Obama to Reaffirm Iraq Withdrawal Strategy Is On Track

By PETER BAKER, The New York Times

WASHINGTON – Nearly eight years after he denounced what he called a “dumb war” in Iraq and nearly two years after he won the White House promising to end it, President Obama on Monday plans to mark the formal end of the combat mission there.

While most public attention these past months has focused on Mr. Obama’s expansive and hotly disputed domestic agenda, the military has quietly been making progress toward the goal that first animated his campaign for the presidency: pulling out of Iraq.

By the end of this month, in accordance with the strategy Mr. Obama put in place after taking office, the American force in Iraq will have shrunk from 144,000 to just 50,000 troops. The remaining “advise and assist” brigades will officially focus on supporting and training Iraqi security forces, protecting American personnel and facilities and mounting counterterrorism operations. Those 50,000 troops are due to leave by the end of 2011.

“As a candidate for president, I pledged to bring the war in Iraq to a responsible end,” Mr. Obama says in remarks prepared for delivery Monday to the Disabled American Veterans in Atlanta. “Shortly after taking office, I announced our new strategy for Iraq and for a transition to full Iraqi responsibility. And I made it clear that by August 31, 2010, America’s combat mission in Iraq would end. And that is exactly what we are doing – as promised, on schedule.”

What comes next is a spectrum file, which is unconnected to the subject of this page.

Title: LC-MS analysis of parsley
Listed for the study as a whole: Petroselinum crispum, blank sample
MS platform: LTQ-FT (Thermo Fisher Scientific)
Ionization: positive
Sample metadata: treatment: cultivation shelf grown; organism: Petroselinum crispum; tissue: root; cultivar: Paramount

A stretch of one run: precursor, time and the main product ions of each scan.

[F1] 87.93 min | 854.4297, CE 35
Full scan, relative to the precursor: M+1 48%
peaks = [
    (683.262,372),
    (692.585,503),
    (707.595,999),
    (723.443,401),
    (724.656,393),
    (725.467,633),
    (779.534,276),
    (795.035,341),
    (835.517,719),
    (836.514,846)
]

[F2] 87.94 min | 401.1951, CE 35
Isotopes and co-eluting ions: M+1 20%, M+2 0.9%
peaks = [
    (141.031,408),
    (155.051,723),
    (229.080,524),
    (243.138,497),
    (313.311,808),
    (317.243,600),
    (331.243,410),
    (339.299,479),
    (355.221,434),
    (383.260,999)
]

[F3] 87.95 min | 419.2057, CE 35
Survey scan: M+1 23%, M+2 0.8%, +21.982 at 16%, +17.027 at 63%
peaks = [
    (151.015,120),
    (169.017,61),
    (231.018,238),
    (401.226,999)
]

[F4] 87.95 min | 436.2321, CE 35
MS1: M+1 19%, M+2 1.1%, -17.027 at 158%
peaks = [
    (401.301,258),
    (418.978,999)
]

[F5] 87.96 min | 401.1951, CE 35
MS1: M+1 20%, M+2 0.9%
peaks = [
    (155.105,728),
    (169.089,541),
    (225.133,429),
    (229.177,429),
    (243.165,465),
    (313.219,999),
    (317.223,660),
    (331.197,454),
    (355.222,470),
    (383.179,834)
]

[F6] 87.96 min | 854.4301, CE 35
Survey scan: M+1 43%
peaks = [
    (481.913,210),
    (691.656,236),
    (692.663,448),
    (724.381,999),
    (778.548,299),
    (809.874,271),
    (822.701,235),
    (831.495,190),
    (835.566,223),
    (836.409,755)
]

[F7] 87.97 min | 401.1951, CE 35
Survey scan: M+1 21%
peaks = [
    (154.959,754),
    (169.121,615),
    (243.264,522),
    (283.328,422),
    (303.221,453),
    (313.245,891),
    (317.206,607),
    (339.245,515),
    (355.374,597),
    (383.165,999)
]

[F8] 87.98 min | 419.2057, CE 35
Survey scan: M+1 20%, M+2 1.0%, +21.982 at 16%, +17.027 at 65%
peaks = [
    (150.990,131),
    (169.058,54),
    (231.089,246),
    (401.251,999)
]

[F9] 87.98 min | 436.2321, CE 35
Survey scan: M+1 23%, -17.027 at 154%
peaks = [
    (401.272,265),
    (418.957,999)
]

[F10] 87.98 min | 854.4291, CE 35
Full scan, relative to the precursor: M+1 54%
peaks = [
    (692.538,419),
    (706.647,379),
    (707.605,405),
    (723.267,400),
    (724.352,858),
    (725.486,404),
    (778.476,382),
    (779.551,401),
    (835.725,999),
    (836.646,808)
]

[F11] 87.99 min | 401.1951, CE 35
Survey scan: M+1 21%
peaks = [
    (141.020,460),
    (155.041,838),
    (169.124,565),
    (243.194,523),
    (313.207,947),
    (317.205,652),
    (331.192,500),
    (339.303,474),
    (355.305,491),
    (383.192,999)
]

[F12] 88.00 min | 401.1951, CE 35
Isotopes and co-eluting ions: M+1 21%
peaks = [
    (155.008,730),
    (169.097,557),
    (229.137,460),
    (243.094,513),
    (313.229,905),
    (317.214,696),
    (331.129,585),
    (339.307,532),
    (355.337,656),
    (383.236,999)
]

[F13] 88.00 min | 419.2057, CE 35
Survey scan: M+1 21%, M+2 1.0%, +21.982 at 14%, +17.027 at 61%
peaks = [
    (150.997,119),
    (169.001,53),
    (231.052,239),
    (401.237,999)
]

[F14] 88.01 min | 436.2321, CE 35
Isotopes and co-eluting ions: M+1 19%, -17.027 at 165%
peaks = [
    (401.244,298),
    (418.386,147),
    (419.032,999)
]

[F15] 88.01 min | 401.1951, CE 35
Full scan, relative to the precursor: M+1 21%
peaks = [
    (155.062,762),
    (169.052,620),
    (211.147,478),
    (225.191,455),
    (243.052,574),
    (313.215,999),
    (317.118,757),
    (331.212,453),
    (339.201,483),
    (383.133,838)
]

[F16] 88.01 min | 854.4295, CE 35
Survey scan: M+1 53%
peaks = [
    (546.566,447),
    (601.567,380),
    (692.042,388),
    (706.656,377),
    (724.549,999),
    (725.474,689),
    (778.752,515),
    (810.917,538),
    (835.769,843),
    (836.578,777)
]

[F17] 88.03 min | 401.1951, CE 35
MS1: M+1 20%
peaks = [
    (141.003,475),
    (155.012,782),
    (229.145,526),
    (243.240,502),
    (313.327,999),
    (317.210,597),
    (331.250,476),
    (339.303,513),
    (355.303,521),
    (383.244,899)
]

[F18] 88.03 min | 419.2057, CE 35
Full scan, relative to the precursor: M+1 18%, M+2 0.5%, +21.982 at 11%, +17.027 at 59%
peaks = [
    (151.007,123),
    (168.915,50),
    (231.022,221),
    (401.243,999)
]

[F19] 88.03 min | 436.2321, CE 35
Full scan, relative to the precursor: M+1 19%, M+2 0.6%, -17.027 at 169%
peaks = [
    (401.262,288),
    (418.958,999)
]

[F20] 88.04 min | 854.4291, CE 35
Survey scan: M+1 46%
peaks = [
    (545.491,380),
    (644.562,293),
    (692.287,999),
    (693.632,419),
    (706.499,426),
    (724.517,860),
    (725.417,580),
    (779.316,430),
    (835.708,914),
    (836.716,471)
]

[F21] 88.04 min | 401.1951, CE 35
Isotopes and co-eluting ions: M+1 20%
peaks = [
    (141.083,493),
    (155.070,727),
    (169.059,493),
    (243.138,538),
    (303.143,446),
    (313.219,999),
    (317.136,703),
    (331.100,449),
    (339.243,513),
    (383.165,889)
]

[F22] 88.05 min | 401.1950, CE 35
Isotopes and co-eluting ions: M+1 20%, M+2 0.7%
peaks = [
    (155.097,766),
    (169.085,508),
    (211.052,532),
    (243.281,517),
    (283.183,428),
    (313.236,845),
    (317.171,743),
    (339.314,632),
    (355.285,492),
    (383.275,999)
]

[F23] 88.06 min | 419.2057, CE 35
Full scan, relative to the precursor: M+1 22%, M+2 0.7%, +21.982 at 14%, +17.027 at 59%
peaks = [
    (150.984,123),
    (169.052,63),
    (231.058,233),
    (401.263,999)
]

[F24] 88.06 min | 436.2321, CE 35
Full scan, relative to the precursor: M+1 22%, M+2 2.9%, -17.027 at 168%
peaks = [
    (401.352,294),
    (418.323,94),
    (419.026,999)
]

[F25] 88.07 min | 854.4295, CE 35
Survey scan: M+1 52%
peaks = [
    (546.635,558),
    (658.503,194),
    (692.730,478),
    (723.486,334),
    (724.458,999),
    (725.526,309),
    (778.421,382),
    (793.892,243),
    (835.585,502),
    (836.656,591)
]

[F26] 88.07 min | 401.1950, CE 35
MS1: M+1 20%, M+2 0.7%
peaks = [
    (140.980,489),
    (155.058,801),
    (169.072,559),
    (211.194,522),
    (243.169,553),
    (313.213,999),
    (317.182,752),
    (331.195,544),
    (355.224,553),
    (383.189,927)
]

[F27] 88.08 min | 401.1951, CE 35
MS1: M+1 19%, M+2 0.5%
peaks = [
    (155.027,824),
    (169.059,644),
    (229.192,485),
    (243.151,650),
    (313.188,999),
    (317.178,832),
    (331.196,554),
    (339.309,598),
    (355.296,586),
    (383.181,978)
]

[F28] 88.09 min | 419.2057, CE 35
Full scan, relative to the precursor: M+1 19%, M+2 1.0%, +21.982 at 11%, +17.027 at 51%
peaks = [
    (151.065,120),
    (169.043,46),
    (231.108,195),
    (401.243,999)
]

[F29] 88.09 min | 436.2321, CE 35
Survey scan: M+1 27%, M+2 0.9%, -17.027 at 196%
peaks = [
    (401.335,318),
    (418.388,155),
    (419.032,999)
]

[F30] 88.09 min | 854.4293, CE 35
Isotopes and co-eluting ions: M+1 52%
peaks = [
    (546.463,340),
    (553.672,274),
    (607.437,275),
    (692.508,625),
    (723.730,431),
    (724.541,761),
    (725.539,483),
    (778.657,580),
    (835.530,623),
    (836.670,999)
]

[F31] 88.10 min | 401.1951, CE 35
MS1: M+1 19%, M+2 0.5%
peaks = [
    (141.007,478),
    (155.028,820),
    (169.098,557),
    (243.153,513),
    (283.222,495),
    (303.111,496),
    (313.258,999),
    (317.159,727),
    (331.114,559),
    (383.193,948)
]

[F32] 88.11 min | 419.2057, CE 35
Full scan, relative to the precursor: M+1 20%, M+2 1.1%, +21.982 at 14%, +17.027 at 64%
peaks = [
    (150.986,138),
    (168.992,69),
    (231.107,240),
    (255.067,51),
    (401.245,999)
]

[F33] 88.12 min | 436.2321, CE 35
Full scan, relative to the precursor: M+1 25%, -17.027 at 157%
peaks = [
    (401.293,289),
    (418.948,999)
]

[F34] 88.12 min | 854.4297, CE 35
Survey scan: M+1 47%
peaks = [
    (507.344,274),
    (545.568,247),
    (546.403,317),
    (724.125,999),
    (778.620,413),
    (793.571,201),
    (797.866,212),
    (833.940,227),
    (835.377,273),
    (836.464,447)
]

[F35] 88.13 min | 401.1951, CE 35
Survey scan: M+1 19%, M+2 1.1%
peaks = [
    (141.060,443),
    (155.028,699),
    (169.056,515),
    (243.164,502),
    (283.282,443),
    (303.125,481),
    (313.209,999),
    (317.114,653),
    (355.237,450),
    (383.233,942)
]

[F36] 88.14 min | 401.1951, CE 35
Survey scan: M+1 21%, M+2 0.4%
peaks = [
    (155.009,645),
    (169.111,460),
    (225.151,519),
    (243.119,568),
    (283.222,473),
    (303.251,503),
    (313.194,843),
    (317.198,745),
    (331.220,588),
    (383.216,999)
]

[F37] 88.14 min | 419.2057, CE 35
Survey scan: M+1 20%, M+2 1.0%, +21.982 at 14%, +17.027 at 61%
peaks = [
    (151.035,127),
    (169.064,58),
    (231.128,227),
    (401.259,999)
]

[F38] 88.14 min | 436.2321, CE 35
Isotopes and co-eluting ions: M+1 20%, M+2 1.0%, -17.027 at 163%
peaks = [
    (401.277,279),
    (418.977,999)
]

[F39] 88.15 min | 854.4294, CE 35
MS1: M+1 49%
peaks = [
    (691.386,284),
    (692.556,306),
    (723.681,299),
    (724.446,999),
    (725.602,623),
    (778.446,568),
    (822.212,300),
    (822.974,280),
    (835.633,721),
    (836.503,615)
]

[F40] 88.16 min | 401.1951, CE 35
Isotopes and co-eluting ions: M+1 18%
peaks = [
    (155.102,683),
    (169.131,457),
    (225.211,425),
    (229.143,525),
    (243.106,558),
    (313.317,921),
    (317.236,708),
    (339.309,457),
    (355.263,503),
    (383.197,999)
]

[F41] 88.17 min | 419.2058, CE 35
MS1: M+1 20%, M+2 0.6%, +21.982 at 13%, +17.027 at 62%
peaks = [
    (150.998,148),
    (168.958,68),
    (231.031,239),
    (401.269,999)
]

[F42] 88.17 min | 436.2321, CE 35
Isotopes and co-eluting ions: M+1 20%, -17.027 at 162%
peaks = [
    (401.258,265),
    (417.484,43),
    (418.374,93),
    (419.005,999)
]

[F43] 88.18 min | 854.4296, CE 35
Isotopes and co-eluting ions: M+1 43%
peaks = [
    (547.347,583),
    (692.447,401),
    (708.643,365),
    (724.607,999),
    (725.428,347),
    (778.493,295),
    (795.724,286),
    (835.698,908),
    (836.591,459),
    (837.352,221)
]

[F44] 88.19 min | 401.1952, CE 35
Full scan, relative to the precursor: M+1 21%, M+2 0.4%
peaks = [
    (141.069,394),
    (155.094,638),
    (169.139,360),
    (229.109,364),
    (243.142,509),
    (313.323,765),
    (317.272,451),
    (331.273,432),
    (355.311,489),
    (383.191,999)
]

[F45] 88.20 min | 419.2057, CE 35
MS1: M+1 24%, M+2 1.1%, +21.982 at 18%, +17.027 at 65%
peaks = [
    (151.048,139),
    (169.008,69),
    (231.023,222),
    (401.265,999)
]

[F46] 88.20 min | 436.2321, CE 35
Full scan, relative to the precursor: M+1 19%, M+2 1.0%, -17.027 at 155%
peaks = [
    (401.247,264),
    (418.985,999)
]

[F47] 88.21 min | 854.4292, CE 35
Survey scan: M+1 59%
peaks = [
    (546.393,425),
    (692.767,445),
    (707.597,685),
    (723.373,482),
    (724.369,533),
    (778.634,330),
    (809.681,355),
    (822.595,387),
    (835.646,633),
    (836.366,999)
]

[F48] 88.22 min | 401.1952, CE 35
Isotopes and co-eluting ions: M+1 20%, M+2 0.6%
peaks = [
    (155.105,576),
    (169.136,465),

Mr. Obama’s planned appearance before the veterans group will be the first of several similar events in coming weeks to draw attention to the transition in Iraq. While he has gone months without mentioning the war much in public as he focused on tightening regulation of the financial industry and stopping the oil spill in the Gulf of Mexico, the president is now trying to remind Americans of one of his most important, if largely unheralded decisions.

The high-level public focus on Iraq appears aimed at least in part at blunting some of the growing frustration, particularly among his liberal base, over the struggling war in Afghanistan. The president essentially is arguing to skeptics in the public and in Congress that he is bringing at least one war to a conclusion and can do so with another eventually as well.

To read more, visit: http://www.nytimes.com/2010/08/03/us/politics/03prexy.html?_r=1&partner=rss&emc=rss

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